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The New Zealander July 23rd 1859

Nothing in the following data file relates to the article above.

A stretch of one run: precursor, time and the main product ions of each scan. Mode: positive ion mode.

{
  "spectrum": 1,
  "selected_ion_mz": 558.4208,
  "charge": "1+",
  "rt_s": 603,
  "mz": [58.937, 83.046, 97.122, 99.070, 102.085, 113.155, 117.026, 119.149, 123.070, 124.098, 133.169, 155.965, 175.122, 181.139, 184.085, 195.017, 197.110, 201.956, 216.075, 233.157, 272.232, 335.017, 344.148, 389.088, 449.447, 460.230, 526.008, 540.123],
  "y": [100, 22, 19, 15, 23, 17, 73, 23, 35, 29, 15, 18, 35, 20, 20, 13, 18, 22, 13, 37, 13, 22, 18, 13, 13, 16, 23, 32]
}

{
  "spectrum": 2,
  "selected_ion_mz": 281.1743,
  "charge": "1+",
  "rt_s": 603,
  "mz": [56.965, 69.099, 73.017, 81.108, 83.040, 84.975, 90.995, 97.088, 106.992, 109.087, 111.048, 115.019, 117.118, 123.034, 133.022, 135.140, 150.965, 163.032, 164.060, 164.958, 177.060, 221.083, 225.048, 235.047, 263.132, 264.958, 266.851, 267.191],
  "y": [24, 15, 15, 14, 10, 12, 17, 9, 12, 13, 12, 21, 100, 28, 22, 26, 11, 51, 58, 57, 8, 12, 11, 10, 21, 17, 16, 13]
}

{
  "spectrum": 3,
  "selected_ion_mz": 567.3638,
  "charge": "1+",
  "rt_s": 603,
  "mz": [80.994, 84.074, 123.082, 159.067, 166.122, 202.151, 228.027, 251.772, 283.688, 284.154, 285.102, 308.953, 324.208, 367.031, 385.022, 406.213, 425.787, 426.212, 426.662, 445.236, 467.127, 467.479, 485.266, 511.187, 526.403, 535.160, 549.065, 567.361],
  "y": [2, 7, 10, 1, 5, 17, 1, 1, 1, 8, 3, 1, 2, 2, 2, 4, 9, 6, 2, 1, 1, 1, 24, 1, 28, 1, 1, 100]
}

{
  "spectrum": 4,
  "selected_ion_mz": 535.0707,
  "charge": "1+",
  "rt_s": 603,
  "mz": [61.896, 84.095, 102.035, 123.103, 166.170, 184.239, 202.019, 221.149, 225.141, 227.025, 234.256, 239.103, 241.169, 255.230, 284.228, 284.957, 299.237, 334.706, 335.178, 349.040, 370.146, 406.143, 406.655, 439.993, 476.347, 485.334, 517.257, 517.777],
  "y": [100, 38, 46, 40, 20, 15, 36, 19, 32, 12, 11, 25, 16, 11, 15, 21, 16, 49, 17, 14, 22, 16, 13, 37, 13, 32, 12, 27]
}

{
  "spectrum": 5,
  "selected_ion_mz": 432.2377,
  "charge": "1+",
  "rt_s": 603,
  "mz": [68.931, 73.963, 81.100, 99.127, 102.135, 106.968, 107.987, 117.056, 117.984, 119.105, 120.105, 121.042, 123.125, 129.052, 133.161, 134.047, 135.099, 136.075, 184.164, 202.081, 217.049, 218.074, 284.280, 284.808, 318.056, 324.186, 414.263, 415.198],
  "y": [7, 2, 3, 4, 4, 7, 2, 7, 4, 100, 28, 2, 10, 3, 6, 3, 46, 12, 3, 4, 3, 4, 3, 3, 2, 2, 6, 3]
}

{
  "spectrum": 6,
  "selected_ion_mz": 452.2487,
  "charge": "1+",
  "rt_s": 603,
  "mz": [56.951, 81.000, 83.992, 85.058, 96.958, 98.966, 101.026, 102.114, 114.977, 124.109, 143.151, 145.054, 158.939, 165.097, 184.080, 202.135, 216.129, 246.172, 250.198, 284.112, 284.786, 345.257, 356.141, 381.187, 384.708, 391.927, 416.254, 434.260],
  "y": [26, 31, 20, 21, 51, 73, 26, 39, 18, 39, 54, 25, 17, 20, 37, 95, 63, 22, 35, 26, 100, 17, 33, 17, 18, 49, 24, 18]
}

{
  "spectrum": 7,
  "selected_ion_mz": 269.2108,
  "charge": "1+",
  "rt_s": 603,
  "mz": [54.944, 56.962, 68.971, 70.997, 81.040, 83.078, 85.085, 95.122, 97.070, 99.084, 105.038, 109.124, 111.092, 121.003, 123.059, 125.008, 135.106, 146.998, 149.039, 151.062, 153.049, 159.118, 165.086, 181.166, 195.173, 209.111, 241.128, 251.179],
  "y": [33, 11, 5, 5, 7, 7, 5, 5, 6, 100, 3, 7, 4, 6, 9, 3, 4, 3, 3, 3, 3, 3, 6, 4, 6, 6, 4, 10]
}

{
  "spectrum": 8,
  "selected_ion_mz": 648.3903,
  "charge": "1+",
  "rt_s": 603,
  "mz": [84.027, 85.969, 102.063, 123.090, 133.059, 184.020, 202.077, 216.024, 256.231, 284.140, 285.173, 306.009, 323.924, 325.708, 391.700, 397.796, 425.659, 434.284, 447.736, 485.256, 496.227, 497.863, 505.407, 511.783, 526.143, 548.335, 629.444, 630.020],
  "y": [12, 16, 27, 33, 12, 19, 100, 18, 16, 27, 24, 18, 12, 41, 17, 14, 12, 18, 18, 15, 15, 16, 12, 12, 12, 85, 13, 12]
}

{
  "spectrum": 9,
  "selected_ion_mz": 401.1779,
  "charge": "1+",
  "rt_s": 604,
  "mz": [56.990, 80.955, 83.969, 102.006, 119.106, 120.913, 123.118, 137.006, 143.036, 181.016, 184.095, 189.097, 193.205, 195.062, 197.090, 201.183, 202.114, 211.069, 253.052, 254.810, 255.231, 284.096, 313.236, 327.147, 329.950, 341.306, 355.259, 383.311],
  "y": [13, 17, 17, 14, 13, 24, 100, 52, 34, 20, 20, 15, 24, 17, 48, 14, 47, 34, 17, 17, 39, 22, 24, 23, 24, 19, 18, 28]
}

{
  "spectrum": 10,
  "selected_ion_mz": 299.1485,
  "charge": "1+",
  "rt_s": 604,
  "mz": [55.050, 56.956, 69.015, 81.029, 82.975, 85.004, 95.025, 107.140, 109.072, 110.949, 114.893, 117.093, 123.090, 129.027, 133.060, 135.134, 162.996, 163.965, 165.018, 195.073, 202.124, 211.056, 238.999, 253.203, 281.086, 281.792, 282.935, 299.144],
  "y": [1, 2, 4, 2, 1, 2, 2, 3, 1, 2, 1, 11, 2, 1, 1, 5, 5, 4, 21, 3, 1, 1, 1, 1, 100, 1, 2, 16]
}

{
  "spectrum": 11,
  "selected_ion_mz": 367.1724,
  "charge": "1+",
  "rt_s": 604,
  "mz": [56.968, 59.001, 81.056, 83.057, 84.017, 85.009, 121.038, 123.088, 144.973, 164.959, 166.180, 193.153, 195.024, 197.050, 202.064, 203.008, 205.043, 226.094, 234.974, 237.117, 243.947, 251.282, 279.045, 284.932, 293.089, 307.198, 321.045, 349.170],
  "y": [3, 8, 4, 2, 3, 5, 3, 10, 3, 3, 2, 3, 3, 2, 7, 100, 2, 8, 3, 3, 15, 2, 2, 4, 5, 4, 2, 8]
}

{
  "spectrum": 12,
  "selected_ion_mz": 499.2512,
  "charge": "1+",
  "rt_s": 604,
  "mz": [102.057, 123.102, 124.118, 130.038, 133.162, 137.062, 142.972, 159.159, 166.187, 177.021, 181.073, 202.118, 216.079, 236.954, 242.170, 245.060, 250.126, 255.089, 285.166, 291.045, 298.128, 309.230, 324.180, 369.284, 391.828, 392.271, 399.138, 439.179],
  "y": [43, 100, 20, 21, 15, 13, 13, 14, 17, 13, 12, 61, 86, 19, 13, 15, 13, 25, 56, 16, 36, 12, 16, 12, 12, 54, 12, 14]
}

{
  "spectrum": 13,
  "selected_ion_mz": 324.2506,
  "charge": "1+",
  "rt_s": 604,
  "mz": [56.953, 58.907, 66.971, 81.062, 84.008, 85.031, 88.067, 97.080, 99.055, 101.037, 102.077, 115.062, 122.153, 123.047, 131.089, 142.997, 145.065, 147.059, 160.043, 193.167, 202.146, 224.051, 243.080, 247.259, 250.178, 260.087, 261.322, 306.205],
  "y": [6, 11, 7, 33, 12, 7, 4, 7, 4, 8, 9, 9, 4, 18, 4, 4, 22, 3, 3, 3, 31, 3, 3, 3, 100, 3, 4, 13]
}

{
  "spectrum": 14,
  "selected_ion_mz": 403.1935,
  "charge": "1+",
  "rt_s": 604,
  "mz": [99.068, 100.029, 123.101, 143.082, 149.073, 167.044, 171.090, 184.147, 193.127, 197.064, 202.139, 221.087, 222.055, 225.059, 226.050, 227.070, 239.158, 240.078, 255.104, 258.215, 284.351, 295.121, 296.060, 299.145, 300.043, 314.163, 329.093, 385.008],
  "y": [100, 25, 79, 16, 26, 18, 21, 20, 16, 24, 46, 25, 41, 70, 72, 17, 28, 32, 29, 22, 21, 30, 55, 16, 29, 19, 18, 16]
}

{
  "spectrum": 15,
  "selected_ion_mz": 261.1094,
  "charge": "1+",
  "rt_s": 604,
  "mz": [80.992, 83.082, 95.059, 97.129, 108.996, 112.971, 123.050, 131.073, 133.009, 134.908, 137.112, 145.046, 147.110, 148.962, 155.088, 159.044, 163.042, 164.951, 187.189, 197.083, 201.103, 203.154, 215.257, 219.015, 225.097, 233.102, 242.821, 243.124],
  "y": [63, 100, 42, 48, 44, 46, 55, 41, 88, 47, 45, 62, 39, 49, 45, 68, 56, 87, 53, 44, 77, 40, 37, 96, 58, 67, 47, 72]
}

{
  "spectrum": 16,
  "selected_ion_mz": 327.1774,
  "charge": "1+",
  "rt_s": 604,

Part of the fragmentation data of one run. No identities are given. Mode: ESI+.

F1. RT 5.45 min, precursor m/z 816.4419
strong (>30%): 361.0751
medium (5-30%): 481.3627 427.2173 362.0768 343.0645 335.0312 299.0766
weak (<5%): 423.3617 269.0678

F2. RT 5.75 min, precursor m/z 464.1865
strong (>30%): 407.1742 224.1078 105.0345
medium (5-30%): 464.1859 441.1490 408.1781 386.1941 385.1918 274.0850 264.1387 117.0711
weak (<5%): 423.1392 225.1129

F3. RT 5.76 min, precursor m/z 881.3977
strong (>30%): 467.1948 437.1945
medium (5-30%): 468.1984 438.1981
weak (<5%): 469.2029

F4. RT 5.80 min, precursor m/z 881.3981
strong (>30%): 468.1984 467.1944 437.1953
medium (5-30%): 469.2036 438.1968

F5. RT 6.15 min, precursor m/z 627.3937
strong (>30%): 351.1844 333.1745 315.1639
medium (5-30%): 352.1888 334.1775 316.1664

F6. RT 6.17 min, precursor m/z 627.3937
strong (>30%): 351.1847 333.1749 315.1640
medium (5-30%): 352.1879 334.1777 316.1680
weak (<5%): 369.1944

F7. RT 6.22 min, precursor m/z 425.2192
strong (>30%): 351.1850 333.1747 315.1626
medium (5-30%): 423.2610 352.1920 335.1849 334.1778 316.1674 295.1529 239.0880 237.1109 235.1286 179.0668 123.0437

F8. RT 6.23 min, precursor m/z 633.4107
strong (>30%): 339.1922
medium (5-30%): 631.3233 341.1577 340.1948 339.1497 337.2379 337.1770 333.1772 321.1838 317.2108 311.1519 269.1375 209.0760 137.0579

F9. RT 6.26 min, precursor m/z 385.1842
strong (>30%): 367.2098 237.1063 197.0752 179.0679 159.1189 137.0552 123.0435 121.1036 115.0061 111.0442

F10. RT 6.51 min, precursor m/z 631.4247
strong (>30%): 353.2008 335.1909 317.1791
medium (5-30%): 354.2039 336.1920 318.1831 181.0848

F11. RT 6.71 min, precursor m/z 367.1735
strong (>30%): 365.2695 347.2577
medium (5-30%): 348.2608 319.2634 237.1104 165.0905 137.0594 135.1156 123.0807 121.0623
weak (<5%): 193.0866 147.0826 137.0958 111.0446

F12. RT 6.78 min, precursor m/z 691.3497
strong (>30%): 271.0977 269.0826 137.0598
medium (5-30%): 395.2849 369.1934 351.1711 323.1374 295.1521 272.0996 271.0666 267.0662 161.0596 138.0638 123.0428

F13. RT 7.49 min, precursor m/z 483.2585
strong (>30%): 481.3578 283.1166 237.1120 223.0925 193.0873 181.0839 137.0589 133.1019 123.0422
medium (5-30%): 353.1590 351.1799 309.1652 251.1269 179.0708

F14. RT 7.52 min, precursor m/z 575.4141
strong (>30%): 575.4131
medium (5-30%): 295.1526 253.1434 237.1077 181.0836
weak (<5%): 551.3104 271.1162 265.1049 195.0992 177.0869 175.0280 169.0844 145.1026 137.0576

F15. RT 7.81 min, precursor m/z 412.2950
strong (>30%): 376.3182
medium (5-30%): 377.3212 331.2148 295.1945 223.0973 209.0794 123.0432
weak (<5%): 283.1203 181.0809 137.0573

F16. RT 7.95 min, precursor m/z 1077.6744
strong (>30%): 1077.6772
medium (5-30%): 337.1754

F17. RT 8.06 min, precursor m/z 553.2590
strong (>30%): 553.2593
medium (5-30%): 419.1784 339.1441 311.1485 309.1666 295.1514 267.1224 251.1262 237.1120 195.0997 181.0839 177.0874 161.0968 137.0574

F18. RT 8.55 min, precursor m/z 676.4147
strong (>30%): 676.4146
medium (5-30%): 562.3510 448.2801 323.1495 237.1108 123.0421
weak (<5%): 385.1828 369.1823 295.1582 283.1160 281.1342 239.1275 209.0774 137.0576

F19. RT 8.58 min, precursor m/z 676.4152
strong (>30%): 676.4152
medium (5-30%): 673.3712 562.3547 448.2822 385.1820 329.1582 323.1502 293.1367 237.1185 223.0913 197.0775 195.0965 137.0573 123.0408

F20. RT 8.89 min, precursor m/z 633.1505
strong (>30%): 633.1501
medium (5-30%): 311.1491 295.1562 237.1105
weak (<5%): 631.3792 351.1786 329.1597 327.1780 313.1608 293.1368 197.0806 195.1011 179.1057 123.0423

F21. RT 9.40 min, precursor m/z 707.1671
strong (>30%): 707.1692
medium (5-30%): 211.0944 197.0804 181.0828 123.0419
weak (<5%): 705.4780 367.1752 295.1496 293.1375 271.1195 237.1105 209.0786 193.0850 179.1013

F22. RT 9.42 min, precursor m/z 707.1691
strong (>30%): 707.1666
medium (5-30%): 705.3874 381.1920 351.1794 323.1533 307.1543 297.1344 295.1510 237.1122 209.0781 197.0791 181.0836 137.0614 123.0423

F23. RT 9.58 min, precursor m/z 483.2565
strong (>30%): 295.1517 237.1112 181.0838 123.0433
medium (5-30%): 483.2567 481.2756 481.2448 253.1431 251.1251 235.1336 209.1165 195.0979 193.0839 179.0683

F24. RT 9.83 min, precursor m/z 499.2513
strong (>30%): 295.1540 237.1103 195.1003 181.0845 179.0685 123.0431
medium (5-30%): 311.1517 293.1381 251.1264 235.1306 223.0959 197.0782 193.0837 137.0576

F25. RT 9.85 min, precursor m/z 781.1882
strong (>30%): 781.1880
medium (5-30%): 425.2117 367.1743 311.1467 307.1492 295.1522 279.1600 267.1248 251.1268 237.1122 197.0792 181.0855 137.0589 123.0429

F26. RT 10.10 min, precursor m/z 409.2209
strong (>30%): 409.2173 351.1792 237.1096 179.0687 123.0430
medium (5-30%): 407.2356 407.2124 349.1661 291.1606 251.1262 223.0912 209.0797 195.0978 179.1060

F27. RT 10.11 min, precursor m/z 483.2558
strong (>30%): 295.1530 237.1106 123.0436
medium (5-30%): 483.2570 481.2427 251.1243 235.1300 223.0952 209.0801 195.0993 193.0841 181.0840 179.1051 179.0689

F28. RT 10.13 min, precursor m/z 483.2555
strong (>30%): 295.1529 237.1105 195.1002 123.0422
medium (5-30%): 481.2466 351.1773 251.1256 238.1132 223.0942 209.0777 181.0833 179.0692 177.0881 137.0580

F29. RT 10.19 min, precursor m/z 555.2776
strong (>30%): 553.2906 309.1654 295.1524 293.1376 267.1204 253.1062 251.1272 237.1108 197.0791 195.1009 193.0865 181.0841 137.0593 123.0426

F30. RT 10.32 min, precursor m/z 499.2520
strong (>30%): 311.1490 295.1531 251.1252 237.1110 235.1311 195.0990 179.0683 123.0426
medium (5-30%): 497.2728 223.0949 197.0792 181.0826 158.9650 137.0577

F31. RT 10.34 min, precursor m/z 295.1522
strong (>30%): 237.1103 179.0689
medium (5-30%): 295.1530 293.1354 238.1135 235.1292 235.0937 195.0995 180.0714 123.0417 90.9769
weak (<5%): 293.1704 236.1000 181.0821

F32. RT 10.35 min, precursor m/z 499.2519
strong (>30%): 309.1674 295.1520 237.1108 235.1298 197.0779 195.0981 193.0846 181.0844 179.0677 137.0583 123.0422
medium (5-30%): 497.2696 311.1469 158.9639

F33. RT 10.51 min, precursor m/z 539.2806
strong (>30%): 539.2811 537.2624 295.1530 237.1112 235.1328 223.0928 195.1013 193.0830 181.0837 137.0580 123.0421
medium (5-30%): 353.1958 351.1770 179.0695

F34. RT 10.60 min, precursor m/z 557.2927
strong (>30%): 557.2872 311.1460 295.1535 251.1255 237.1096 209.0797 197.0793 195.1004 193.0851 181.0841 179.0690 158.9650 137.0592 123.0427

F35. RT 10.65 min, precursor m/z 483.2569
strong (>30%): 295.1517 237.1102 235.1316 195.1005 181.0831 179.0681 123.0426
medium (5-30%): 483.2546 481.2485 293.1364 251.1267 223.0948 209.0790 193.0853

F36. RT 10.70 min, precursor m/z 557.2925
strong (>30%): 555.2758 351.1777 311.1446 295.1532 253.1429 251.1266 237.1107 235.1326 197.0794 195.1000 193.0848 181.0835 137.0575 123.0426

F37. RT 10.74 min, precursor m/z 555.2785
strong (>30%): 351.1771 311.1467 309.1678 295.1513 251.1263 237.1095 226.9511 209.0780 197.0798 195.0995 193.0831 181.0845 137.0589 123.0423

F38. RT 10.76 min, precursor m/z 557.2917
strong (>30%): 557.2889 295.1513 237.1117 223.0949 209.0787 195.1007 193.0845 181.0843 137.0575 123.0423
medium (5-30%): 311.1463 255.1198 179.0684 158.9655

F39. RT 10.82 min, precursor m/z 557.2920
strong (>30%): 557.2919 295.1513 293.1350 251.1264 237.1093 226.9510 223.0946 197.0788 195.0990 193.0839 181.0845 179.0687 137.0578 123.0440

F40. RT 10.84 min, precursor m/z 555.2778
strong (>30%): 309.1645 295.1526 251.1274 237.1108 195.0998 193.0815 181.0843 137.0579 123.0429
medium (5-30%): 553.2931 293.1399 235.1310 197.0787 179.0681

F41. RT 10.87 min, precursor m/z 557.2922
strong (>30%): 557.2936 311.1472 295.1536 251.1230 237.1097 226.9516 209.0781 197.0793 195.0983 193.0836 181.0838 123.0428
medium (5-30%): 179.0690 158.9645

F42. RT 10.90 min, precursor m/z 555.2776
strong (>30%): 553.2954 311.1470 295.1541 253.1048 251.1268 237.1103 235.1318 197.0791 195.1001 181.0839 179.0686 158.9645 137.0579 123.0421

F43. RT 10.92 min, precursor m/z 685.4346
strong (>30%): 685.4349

The Traveller, Capt ELLIS, another of the long looked-for and anxiously expected London ships, arrived in port yesterday at 3 p.m., after a tedious and protracted passage of 125 days from Cowes, her latest point of departure, whence she sailed on 19 March.  The weather in the Channel was boisterous in the extreme; had a heavy gale on 23 March; sighted Madeira on 1 April and caught a very good NE trade; passed to the westward of the Cape de Verd Islands and crossed the equator on 29 April.  On 21 April the ship was struck by a sudden and violent but momentary puff, a sort of whirlwind, which carried the fore-top-mast over the side.  This, as in the cases of the Swordfish and Whirlwind, greatly disabled the ship; indeed such a casualty occurring to the three last vessels that have arrived and so much about the same locality, is a singular and almost unprecedented circumstance.  After losing her topmast the weather fell calm and for many days the ship made very slow progress.  After crossing the equator had very squally weather but scarcely any wind that could be considered a SE trade.  On 1 June passed the meridian of the Cape of Good Hope; ran down her easting experiencing very severe weather.   Passed to the southward of Tasmania without sighting it, having run that distance from the Cape of Good Hope in 34 days.  On 5 inst. a heavy sea struck the ship on her port quarter causing her to reel and tremble, smashing the skylight and flooding the decks.  On 9th heavy gales from the westward with a wild, confused sea; ship under close reefed main-top-sail; at 5 p.m. a sea struck her in the stern, breaking in cabinet-windows, dead-lights and part of the stern and filling the cuddy with water.  Set to work to secure the damage from the inside with canvas, planks and stanchions which were clamped to the beams as they best could be, the ship labouring much and running heavily.  On 15th at 2 p.m., made the Three Kings and since then had nothing but easterly weather, blowing hard on Sunday, Monday and Tuesday, after which it became moderate.   The Traveller is a very good-looking ship and had she been properly laden would, no doubt, have made a very different sort of passage.  She suffered much from the want of dead weight and was evidently hurried off to sea in that regardless manner which is by no means uncommon for London ships, in fact, she is so crank as to have been unable to carry sail, lying down under trifling pressure to her beam-ends.  Under all her difficulties she has come into harbour in a very creditable manner.